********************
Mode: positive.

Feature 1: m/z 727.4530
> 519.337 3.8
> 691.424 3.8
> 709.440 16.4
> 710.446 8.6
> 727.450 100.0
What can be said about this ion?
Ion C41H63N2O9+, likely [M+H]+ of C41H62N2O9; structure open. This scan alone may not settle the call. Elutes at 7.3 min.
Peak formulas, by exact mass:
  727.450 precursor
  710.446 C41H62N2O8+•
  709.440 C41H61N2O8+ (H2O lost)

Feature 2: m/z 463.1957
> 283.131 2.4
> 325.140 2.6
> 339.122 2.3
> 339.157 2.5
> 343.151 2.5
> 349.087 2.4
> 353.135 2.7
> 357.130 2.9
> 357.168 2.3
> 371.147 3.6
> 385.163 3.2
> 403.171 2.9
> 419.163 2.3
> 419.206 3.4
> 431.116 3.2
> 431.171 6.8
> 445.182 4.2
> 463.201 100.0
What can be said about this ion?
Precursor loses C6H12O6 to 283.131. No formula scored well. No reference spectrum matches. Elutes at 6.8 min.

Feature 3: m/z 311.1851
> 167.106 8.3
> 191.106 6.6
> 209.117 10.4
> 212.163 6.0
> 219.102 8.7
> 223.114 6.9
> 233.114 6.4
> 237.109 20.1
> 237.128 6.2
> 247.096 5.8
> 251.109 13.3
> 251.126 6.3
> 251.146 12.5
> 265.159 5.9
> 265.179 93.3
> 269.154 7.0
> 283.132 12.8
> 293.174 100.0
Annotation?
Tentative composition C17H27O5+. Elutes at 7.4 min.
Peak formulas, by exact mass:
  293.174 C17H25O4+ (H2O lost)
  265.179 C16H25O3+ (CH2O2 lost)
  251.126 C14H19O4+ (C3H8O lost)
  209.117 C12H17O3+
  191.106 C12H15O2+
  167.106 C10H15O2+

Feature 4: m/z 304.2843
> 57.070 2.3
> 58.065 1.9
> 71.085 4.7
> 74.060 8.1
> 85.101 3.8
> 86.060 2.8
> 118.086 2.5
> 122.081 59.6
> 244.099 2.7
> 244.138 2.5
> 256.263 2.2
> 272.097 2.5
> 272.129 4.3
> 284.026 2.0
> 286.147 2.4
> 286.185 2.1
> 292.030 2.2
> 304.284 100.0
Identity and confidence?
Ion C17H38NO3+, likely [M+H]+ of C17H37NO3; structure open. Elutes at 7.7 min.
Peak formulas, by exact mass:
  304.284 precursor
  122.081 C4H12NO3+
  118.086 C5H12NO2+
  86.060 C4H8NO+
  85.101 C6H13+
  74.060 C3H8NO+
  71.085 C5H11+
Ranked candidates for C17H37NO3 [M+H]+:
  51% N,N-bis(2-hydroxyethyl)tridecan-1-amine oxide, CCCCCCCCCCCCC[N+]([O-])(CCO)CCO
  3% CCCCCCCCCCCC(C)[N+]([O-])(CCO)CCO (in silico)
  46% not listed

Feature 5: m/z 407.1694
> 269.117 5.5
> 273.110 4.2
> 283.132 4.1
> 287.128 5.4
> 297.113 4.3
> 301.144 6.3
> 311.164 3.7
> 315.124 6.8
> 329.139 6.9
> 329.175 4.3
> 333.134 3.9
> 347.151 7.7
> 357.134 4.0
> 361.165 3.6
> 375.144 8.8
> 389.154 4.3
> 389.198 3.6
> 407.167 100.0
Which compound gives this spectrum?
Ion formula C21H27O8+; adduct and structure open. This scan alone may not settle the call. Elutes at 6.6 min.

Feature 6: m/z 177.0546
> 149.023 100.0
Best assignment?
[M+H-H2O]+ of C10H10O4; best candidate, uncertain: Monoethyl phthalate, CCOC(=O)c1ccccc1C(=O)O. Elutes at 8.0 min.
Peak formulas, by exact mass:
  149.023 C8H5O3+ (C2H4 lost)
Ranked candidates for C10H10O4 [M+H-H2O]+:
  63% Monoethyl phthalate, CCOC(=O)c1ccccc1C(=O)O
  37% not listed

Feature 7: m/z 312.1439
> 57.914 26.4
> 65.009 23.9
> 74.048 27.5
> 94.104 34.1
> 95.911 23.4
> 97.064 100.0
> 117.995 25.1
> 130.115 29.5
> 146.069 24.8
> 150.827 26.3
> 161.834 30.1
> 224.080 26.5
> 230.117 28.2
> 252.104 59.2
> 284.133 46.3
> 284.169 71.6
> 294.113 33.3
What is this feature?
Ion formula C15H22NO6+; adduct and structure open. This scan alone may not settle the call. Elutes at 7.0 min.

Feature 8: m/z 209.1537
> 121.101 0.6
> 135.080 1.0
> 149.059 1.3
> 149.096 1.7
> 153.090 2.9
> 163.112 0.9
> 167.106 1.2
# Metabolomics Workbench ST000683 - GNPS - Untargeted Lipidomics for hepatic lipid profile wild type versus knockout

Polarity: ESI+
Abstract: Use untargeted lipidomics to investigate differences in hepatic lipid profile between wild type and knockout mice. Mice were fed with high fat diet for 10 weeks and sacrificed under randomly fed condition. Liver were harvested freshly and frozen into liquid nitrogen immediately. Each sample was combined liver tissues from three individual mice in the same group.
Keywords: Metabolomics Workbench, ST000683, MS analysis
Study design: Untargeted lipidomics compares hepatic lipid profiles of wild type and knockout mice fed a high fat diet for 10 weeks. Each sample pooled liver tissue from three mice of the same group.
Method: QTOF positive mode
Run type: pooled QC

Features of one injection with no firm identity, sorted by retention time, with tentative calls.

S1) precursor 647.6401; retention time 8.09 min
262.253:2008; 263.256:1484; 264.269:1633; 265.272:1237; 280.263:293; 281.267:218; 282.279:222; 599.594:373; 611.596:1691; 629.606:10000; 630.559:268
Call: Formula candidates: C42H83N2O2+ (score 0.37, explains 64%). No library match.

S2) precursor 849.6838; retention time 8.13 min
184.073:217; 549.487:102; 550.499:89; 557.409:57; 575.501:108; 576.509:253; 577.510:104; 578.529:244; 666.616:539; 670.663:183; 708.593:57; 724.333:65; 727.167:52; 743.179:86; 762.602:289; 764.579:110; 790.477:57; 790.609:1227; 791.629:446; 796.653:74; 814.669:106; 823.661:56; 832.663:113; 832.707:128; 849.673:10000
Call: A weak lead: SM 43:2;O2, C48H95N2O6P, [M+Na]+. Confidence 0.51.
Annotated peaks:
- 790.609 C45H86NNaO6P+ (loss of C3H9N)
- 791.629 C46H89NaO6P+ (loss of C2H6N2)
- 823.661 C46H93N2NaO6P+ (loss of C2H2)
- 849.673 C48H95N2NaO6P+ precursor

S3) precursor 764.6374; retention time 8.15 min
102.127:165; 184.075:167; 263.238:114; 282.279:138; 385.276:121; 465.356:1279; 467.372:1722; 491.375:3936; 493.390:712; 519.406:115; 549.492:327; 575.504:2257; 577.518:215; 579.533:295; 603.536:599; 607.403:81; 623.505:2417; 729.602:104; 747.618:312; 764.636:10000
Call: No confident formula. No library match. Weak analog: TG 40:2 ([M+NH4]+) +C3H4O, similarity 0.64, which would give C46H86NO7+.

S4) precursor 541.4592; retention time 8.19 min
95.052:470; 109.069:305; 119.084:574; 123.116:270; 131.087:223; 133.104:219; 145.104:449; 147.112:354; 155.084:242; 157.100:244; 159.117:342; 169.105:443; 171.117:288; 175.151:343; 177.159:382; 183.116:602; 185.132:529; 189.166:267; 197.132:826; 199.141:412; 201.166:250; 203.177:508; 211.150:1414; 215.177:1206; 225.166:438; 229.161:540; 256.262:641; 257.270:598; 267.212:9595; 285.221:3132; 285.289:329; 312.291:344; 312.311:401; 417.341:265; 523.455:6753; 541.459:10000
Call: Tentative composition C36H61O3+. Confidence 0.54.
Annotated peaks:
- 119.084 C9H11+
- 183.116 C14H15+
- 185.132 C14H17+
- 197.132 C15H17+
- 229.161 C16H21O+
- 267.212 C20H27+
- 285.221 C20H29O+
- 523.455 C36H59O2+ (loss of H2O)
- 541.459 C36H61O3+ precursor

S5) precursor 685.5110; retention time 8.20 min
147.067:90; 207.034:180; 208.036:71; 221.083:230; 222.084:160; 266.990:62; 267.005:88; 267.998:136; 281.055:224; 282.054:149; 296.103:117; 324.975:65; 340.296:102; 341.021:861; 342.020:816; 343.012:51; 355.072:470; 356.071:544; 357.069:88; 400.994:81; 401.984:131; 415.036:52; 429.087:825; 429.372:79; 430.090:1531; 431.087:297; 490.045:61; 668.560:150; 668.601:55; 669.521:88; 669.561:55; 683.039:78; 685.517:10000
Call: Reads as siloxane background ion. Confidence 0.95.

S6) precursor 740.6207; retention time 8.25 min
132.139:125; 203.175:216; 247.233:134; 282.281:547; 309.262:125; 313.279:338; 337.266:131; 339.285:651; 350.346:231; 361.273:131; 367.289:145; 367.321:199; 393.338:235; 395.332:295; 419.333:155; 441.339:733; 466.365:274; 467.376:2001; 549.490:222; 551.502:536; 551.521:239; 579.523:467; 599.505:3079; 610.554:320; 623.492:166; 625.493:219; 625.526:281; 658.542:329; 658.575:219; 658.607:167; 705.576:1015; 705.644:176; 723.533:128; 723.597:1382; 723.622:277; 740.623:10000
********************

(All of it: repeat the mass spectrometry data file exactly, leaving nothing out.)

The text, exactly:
Mode: positive.

Feature 1: m/z 727.4530
> 519.337 3.8
> 691.424 3.8
> 709.440 16.4
> 710.446 8.6
> 727.450 100.0
What can be said about this ion?
Ion C41H63N2O9+, likely [M+H]+ of C41H62N2O9; structure open. This scan alone may not settle the call. Elutes at 7.3 min.
Peak formulas, by exact mass:
  727.450 precursor
  710.446 C41H62N2O8+•
  709.440 C41H61N2O8+ (H2O lost)

Feature 2: m/z 463.1957
> 283.131 2.4
> 325.140 2.6
> 339.122 2.3
> 339.157 2.5
> 343.151 2.5
> 349.087 2.4
> 353.135 2.7
> 357.130 2.9
> 357.168 2.3
> 371.147 3.6
> 385.163 3.2
> 403.171 2.9
> 419.163 2.3
> 419.206 3.4
> 431.116 3.2
> 431.171 6.8
> 445.182 4.2
> 463.201 100.0
What can be said about this ion?
Precursor loses C6H12O6 to 283.131. No formula scored well. No reference spectrum matches. Elutes at 6.8 min.

Feature 3: m/z 311.1851
> 167.106 8.3
> 191.106 6.6
> 209.117 10.4
> 212.163 6.0
> 219.102 8.7
> 223.114 6.9
> 233.114 6.4
> 237.109 20.1
> 237.128 6.2
> 247.096 5.8
> 251.109 13.3
> 251.126 6.3
> 251.146 12.5
> 265.159 5.9
> 265.179 93.3
> 269.154 7.0
> 283.132 12.8
> 293.174 100.0
Annotation?
Tentative composition C17H27O5+. Elutes at 7.4 min.
Peak formulas, by exact mass:
  293.174 C17H25O4+ (H2O lost)
  265.179 C16H25O3+ (CH2O2 lost)
  251.126 C14H19O4+ (C3H8O lost)
  209.117 C12H17O3+
  191.106 C12H15O2+
  167.106 C10H15O2+

Feature 4: m/z 304.2843
> 57.070 2.3
> 58.065 1.9
> 71.085 4.7
> 74.060 8.1
> 85.101 3.8
> 86.060 2.8
> 118.086 2.5
> 122.081 59.6
> 244.099 2.7
> 244.138 2.5
> 256.263 2.2
> 272.097 2.5
> 272.129 4.3
> 284.026 2.0
> 286.147 2.4
> 286.185 2.1
> 292.030 2.2
> 304.284 100.0
Identity and confidence?
Ion C17H38NO3+, likely [M+H]+ of C17H37NO3; structure open. Elutes at 7.7 min.
Peak formulas, by exact mass:
  304.284 precursor
  122.081 C4H12NO3+
  118.086 C5H12NO2+
  86.060 C4H8NO+
  85.101 C6H13+
  74.060 C3H8NO+
  71.085 C5H11+
Ranked candidates for C17H37NO3 [M+H]+:
  51% N,N-bis(2-hydroxyethyl)tridecan-1-amine oxide, CCCCCCCCCCCCC[N+]([O-])(CCO)CCO
  3% CCCCCCCCCCCC(C)[N+]([O-])(CCO)CCO (in silico)
  46% not listed

Feature 5: m/z 407.1694
> 269.117 5.5
> 273.110 4.2
> 283.132 4.1
> 287.128 5.4
> 297.113 4.3
> 301.144 6.3
> 311.164 3.7
> 315.124 6.8
> 329.139 6.9
> 329.175 4.3
> 333.134 3.9
> 347.151 7.7
> 357.134 4.0
> 361.165 3.6
> 375.144 8.8
> 389.154 4.3
> 389.198 3.6
> 407.167 100.0
Which compound gives this spectrum?
Ion formula C21H27O8+; adduct and structure open. This scan alone may not settle the call. Elutes at 6.6 min.

Feature 6: m/z 177.0546
> 149.023 100.0
Best assignment?
[M+H-H2O]+ of C10H10O4; best candidate, uncertain: Monoethyl phthalate, CCOC(=O)c1ccccc1C(=O)O. Elutes at 8.0 min.
Peak formulas, by exact mass:
  149.023 C8H5O3+ (C2H4 lost)
Ranked candidates for C10H10O4 [M+H-H2O]+:
  63% Monoethyl phthalate, CCOC(=O)c1ccccc1C(=O)O
  37% not listed

Feature 7: m/z 312.1439
> 57.914 26.4
> 65.009 23.9
> 74.048 27.5
> 94.104 34.1
> 95.911 23.4
> 97.064 100.0
> 117.995 25.1
> 130.115 29.5
> 146.069 24.8
> 150.827 26.3
> 161.834 30.1
> 224.080 26.5
> 230.117 28.2
> 252.104 59.2
> 284.133 46.3
> 284.169 71.6
> 294.113 33.3
What is this feature?
Ion formula C15H22NO6+; adduct and structure open. This scan alone may not settle the call. Elutes at 7.0 min.

Feature 8: m/z 209.1537
> 121.101 0.6
> 135.080 1.0
> 149.059 1.3
> 149.096 1.7
> 153.090 2.9
> 163.112 0.9
> 167.106 1.2
# Metabolomics Workbench ST000683 - GNPS - Untargeted Lipidomics for hepatic lipid profile wild type versus knockout

Polarity: ESI+
Abstract: Use untargeted lipidomics to investigate differences in hepatic lipid profile between wild type and knockout mice. Mice were fed with high fat diet for 10 weeks and sacrificed under randomly fed condition. Liver were harvested freshly and frozen into liquid nitrogen immediately. Each sample was combined liver tissues from three individual mice in the same group.
Keywords: Metabolomics Workbench, ST000683, MS analysis
Study design: Untargeted lipidomics compares hepatic lipid profiles of wild type and knockout mice fed a high fat diet for 10 weeks. Each sample pooled liver tissue from three mice of the same group.
Method: QTOF positive mode
Run type: pooled QC

Features of one injection with no firm identity, sorted by retention time, with tentative calls.

S1) precursor 647.6401; retention time 8.09 min
262.253:2008; 263.256:1484; 264.269:1633; 265.272:1237; 280.263:293; 281.267:218; 282.279:222; 599.594:373; 611.596:1691; 629.606:10000; 630.559:268
Call: Formula candidates: C42H83N2O2+ (score 0.37, explains 64%). No library match.

S2) precursor 849.6838; retention time 8.13 min
184.073:217; 549.487:102; 550.499:89; 557.409:57; 575.501:108; 576.509:253; 577.510:104; 578.529:244; 666.616:539; 670.663:183; 708.593:57; 724.333:65; 727.167:52; 743.179:86; 762.602:289; 764.579:110; 790.477:57; 790.609:1227; 791.629:446; 796.653:74; 814.669:106; 823.661:56; 832.663:113; 832.707:128; 849.673:10000
Call: A weak lead: SM 43:2;O2, C48H95N2O6P, [M+Na]+. Confidence 0.51.
Annotated peaks:
- 790.609 C45H86NNaO6P+ (loss of C3H9N)
- 791.629 C46H89NaO6P+ (loss of C2H6N2)
- 823.661 C46H93N2NaO6P+ (loss of C2H2)
- 849.673 C48H95N2NaO6P+ precursor

S3) precursor 764.6374; retention time 8.15 min
102.127:165; 184.075:167; 263.238:114; 282.279:138; 385.276:121; 465.356:1279; 467.372:1722; 491.375:3936; 493.390:712; 519.406:115; 549.492:327; 575.504:2257; 577.518:215; 579.533:295; 603.536:599; 607.403:81; 623.505:2417; 729.602:104; 747.618:312; 764.636:10000
Call: No confident formula. No library match. Weak analog: TG 40:2 ([M+NH4]+) +C3H4O, similarity 0.64, which would give C46H86NO7+.

S4) precursor 541.4592; retention time 8.19 min
95.052:470; 109.069:305; 119.084:574; 123.116:270; 131.087:223; 133.104:219; 145.104:449; 147.112:354; 155.084:242; 157.100:244; 159.117:342; 169.105:443; 171.117:288; 175.151:343; 177.159:382; 183.116:602; 185.132:529; 189.166:267; 197.132:826; 199.141:412; 201.166:250; 203.177:508; 211.150:1414; 215.177:1206; 225.166:438; 229.161:540; 256.262:641; 257.270:598; 267.212:9595; 285.221:3132; 285.289:329; 312.291:344; 312.311:401; 417.341:265; 523.455:6753; 541.459:10000
Call: Tentative composition C36H61O3+. Confidence 0.54.
Annotated peaks:
- 119.084 C9H11+
- 183.116 C14H15+
- 185.132 C14H17+
- 197.132 C15H17+
- 229.161 C16H21O+
- 267.212 C20H27+
- 285.221 C20H29O+
- 523.455 C36H59O2+ (loss of H2O)
- 541.459 C36H61O3+ precursor

S5) precursor 685.5110; retention time 8.20 min
147.067:90; 207.034:180; 208.036:71; 221.083:230; 222.084:160; 266.990:62; 267.005:88; 267.998:136; 281.055:224; 282.054:149; 296.103:117; 324.975:65; 340.296:102; 341.021:861; 342.020:816; 343.012:51; 355.072:470; 356.071:544; 357.069:88; 400.994:81; 401.984:131; 415.036:52; 429.087:825; 429.372:79; 430.090:1531; 431.087:297; 490.045:61; 668.560:150; 668.601:55; 669.521:88; 669.561:55; 683.039:78; 685.517:10000
Call: Reads as siloxane background ion. Confidence 0.95.

S6) precursor 740.6207; retention time 8.25 min
132.139:125; 203.175:216; 247.233:134; 282.281:547; 309.262:125; 313.279:338; 337.266:131; 339.285:651; 350.346:231; 361.273:131; 367.289:145; 367.321:199; 393.338:235; 395.332:295; 419.333:155; 441.339:733; 466.365:274; 467.376:2001; 549.490:222; 551.502:536; 551.521:239; 579.523:467; 599.505:3079; 610.554:320; 623.492:166; 625.493:219; 625.526:281; 658.542:329; 658.575:219; 658.607:167; 705.576:1015; 705.644:176; 723.533:128; 723.597:1382; 723.622:277; 740.623:10000